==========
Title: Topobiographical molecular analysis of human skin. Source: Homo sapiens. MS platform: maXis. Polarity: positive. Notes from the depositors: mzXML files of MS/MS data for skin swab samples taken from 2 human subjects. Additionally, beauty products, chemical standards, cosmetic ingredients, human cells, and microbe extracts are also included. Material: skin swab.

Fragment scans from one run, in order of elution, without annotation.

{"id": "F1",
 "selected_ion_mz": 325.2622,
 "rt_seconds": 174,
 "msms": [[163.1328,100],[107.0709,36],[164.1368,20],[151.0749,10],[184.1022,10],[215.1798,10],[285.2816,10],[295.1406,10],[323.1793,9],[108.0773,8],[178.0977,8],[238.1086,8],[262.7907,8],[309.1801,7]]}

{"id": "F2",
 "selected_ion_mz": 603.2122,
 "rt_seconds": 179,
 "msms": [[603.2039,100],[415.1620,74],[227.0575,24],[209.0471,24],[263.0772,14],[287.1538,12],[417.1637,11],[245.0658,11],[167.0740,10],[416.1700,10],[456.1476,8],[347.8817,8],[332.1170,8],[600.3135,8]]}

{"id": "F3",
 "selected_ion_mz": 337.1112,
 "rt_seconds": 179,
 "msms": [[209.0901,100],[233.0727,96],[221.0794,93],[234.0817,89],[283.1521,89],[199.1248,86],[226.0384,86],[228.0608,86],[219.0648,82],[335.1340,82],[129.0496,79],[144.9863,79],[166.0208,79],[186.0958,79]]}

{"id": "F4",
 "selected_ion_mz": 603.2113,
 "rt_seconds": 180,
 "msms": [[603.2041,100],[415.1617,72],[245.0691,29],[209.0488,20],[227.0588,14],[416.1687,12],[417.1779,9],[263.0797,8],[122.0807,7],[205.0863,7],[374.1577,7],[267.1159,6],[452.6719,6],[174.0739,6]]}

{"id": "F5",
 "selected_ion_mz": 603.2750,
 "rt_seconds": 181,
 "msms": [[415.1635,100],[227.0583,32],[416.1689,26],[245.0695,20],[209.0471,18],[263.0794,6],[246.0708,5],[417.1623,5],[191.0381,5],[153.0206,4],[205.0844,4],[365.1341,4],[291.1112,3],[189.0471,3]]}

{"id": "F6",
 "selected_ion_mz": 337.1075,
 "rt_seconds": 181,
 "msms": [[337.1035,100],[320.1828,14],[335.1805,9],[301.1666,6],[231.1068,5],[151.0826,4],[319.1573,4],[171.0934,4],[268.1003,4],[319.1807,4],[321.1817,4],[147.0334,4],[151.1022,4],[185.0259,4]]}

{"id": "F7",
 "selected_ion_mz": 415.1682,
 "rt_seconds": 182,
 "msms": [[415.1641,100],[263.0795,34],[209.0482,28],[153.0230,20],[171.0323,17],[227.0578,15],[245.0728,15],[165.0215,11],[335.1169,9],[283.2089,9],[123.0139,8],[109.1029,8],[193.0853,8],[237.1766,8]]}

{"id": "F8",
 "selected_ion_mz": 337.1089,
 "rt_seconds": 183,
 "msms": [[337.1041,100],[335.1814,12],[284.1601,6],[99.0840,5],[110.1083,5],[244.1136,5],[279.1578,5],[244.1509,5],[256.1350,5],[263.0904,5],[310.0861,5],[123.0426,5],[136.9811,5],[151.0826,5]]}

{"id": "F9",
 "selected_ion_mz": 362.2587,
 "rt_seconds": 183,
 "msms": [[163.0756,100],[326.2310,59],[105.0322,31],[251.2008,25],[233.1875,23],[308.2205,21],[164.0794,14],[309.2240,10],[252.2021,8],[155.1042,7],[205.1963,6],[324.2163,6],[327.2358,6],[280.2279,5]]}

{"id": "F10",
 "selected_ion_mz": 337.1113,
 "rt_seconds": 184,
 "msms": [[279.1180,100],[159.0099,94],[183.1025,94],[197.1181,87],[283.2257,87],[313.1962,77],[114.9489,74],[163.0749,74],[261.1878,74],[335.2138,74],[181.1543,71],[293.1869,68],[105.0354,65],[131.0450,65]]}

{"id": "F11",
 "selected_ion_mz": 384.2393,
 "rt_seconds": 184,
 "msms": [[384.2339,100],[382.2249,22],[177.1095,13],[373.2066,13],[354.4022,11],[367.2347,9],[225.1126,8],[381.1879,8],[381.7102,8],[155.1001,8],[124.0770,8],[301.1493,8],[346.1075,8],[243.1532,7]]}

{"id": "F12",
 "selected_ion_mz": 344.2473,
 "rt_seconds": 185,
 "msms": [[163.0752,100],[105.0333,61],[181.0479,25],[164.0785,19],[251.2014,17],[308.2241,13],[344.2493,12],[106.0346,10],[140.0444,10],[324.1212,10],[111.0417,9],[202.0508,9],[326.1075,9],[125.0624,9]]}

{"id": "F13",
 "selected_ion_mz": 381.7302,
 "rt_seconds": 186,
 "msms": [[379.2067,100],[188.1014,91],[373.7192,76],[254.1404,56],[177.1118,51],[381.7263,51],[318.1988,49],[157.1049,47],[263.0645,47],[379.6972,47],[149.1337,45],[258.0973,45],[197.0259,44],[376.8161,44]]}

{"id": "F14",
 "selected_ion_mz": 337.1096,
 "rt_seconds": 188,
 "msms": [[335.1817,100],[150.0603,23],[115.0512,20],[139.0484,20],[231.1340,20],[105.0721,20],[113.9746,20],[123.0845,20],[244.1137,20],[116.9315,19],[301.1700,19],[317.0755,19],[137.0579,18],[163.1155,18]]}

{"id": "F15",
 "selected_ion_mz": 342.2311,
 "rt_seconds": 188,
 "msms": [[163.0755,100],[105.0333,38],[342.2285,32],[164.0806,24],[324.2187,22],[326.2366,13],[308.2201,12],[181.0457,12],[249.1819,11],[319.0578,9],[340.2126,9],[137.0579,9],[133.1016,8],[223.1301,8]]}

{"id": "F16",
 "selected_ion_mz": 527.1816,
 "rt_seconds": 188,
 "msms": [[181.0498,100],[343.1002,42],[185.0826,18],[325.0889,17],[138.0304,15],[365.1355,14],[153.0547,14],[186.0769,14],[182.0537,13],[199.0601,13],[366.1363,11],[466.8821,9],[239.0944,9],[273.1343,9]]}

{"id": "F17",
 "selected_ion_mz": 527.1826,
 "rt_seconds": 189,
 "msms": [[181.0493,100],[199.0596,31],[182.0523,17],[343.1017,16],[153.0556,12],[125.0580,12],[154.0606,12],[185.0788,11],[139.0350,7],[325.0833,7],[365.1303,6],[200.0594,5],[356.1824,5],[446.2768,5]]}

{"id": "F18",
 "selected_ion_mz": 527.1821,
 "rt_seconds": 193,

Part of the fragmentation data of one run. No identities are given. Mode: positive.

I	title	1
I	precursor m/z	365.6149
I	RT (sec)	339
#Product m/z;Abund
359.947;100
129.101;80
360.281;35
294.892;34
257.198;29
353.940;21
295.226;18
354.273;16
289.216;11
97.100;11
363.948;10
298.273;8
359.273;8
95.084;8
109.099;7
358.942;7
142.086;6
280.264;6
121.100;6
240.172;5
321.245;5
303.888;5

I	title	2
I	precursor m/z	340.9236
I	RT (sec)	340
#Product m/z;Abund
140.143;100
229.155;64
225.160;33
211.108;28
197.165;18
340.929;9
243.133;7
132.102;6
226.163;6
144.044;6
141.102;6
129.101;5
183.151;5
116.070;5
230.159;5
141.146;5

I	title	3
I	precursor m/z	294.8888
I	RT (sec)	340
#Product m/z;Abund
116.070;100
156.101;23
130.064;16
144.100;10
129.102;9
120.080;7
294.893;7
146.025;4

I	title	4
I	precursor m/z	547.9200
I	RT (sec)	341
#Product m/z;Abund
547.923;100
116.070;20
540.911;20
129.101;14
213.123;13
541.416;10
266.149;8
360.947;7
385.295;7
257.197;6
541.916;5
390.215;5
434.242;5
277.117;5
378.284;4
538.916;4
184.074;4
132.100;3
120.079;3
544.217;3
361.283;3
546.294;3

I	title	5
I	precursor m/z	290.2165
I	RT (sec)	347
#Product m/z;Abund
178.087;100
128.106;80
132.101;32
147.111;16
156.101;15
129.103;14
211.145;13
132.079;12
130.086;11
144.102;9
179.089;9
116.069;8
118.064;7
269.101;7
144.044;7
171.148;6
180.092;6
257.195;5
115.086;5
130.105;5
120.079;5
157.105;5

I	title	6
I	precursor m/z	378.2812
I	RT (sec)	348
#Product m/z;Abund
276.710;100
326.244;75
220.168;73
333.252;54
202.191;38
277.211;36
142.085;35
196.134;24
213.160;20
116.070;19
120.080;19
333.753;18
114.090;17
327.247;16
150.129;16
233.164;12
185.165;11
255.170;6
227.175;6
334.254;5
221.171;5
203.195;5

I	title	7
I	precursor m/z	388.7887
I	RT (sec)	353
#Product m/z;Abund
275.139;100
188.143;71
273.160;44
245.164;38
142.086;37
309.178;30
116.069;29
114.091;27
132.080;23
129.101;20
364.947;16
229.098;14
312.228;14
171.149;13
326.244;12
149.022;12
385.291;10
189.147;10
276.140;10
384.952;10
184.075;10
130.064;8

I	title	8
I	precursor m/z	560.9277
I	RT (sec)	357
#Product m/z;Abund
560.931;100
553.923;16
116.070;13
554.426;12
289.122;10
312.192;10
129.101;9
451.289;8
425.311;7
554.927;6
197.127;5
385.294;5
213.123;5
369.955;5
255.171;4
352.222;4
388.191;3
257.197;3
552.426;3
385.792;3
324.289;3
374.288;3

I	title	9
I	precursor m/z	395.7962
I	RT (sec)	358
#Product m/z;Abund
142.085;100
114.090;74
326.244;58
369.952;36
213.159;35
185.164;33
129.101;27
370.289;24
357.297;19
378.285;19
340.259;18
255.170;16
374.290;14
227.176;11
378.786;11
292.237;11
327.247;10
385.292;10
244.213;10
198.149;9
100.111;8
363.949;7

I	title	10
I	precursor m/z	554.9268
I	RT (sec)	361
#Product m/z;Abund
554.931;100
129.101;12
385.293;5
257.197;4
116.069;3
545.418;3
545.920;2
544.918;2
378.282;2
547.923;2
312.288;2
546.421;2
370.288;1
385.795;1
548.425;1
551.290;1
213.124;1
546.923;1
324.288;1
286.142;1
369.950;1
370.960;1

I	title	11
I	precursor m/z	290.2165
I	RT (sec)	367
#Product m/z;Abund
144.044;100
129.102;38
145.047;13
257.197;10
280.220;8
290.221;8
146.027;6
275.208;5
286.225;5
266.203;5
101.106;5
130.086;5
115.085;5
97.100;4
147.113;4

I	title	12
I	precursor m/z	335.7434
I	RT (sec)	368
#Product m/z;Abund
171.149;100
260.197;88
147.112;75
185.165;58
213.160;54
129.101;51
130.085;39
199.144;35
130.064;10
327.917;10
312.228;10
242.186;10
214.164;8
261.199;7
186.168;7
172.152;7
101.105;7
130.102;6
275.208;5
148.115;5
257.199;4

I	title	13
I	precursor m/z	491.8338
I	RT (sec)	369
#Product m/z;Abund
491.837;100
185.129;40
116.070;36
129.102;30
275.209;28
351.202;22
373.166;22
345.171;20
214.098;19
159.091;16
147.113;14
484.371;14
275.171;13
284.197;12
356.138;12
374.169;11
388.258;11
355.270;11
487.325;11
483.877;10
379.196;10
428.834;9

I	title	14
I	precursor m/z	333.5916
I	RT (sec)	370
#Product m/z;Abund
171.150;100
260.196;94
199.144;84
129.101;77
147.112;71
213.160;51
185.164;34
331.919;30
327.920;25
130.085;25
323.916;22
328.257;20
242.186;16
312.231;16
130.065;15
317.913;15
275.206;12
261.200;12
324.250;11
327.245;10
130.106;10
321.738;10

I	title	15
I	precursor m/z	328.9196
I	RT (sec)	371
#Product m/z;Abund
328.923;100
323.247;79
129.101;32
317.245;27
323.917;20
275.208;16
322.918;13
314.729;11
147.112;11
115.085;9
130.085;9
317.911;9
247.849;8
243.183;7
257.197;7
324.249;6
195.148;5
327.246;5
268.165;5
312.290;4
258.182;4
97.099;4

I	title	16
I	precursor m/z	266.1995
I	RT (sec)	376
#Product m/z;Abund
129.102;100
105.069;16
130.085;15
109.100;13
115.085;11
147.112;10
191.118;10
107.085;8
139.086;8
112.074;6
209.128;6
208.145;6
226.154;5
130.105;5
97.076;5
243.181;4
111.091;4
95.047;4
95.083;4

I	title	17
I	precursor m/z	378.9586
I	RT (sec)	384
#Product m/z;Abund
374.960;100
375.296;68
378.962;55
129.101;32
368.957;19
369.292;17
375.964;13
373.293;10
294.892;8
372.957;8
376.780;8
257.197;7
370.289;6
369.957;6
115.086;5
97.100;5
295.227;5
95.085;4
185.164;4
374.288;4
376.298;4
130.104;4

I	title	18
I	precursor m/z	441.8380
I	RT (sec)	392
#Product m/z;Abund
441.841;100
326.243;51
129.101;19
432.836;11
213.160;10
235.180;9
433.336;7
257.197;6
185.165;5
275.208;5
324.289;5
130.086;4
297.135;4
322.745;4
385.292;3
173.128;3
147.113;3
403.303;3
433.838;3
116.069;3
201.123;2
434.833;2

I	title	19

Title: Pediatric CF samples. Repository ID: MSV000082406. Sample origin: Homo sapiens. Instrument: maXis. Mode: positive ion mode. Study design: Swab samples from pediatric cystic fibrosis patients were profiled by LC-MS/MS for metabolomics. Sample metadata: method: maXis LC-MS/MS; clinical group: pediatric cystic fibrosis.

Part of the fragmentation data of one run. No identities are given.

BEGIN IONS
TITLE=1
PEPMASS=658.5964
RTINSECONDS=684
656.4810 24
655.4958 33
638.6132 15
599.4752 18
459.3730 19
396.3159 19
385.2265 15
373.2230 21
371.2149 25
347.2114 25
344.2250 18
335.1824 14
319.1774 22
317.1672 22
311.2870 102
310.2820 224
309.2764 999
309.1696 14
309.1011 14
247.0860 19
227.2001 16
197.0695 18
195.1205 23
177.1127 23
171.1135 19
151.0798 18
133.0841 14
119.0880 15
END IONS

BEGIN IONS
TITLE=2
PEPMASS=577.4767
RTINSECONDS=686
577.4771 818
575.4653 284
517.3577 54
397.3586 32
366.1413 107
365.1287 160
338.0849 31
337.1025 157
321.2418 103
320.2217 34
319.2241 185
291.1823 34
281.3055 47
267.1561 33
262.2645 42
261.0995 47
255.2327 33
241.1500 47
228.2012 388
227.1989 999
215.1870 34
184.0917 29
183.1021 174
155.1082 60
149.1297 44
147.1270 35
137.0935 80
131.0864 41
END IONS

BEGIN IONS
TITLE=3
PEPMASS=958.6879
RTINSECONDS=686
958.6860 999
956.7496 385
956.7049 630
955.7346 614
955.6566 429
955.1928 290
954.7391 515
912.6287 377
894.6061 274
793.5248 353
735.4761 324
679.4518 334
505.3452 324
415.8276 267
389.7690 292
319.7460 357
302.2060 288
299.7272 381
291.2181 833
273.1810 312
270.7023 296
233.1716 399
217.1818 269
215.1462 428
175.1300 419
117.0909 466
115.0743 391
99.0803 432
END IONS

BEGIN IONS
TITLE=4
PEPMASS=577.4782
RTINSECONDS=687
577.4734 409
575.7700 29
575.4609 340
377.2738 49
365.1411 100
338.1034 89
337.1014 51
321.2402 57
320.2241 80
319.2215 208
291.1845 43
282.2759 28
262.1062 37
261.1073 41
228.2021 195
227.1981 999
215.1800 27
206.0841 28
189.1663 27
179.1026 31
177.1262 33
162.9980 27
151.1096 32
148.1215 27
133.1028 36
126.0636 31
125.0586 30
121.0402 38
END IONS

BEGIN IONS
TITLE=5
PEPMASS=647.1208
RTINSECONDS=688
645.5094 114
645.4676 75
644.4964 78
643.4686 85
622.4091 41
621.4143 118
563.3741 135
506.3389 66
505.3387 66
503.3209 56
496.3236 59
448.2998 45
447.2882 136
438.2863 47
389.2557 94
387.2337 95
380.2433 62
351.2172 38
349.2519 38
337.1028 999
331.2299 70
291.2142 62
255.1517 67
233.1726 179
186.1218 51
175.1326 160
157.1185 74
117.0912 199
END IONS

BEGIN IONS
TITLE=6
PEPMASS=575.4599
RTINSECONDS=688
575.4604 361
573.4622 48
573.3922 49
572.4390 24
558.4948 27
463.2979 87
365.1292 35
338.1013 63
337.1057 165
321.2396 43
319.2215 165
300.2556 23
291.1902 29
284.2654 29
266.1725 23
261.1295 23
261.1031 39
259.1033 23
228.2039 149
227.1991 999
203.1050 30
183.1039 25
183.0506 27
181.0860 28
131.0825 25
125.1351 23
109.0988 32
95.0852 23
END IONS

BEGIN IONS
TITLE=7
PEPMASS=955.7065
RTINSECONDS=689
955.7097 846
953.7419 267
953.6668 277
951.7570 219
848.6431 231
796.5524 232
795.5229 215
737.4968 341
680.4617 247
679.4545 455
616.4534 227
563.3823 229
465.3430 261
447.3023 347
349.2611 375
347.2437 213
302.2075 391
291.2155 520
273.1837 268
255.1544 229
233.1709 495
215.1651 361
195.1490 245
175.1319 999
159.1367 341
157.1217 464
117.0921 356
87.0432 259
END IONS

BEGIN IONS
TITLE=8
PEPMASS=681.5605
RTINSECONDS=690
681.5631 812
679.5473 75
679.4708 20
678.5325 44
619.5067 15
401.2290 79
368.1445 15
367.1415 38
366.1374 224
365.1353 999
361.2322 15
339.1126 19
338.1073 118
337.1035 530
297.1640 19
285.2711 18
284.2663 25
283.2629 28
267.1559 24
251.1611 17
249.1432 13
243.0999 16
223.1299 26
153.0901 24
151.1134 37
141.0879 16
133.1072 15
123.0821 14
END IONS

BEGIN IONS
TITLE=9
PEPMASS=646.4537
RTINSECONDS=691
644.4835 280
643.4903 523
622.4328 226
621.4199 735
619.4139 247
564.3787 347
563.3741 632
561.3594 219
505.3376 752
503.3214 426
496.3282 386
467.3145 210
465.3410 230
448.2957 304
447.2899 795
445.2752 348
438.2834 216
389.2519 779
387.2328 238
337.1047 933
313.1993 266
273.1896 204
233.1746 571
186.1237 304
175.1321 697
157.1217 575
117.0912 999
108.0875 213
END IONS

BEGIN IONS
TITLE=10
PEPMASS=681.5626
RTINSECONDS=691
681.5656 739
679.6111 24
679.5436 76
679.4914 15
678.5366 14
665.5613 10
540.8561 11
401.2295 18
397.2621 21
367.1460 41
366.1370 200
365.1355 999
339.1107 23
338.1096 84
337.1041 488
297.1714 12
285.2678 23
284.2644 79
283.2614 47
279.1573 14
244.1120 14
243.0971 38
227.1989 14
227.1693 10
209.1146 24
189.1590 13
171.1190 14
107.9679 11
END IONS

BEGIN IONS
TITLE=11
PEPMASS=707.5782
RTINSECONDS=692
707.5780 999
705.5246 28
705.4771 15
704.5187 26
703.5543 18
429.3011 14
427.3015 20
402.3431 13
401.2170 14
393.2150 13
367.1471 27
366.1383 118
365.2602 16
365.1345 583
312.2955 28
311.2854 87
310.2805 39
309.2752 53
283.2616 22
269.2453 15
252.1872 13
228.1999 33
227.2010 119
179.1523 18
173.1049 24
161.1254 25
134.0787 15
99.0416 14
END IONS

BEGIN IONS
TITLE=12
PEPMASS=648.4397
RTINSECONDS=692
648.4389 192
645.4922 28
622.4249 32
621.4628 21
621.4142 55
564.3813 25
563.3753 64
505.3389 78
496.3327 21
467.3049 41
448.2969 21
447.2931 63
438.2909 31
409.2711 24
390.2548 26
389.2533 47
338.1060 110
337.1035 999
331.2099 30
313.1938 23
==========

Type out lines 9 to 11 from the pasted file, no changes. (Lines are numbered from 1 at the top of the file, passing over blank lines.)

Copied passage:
 "rt_seconds": 179,
 "msms": [[603.2039,100],[415.1620,74],[227.0575,24],[209.0471,24],[263.0772,14],[287.1538,12],[417.1637,11],[245.0658,11],[167.0740,10],[416.1700,10],[456.1476,8],[347.8817,8],[332.1170,8],[600.3135,8]]}

{"id": "F3",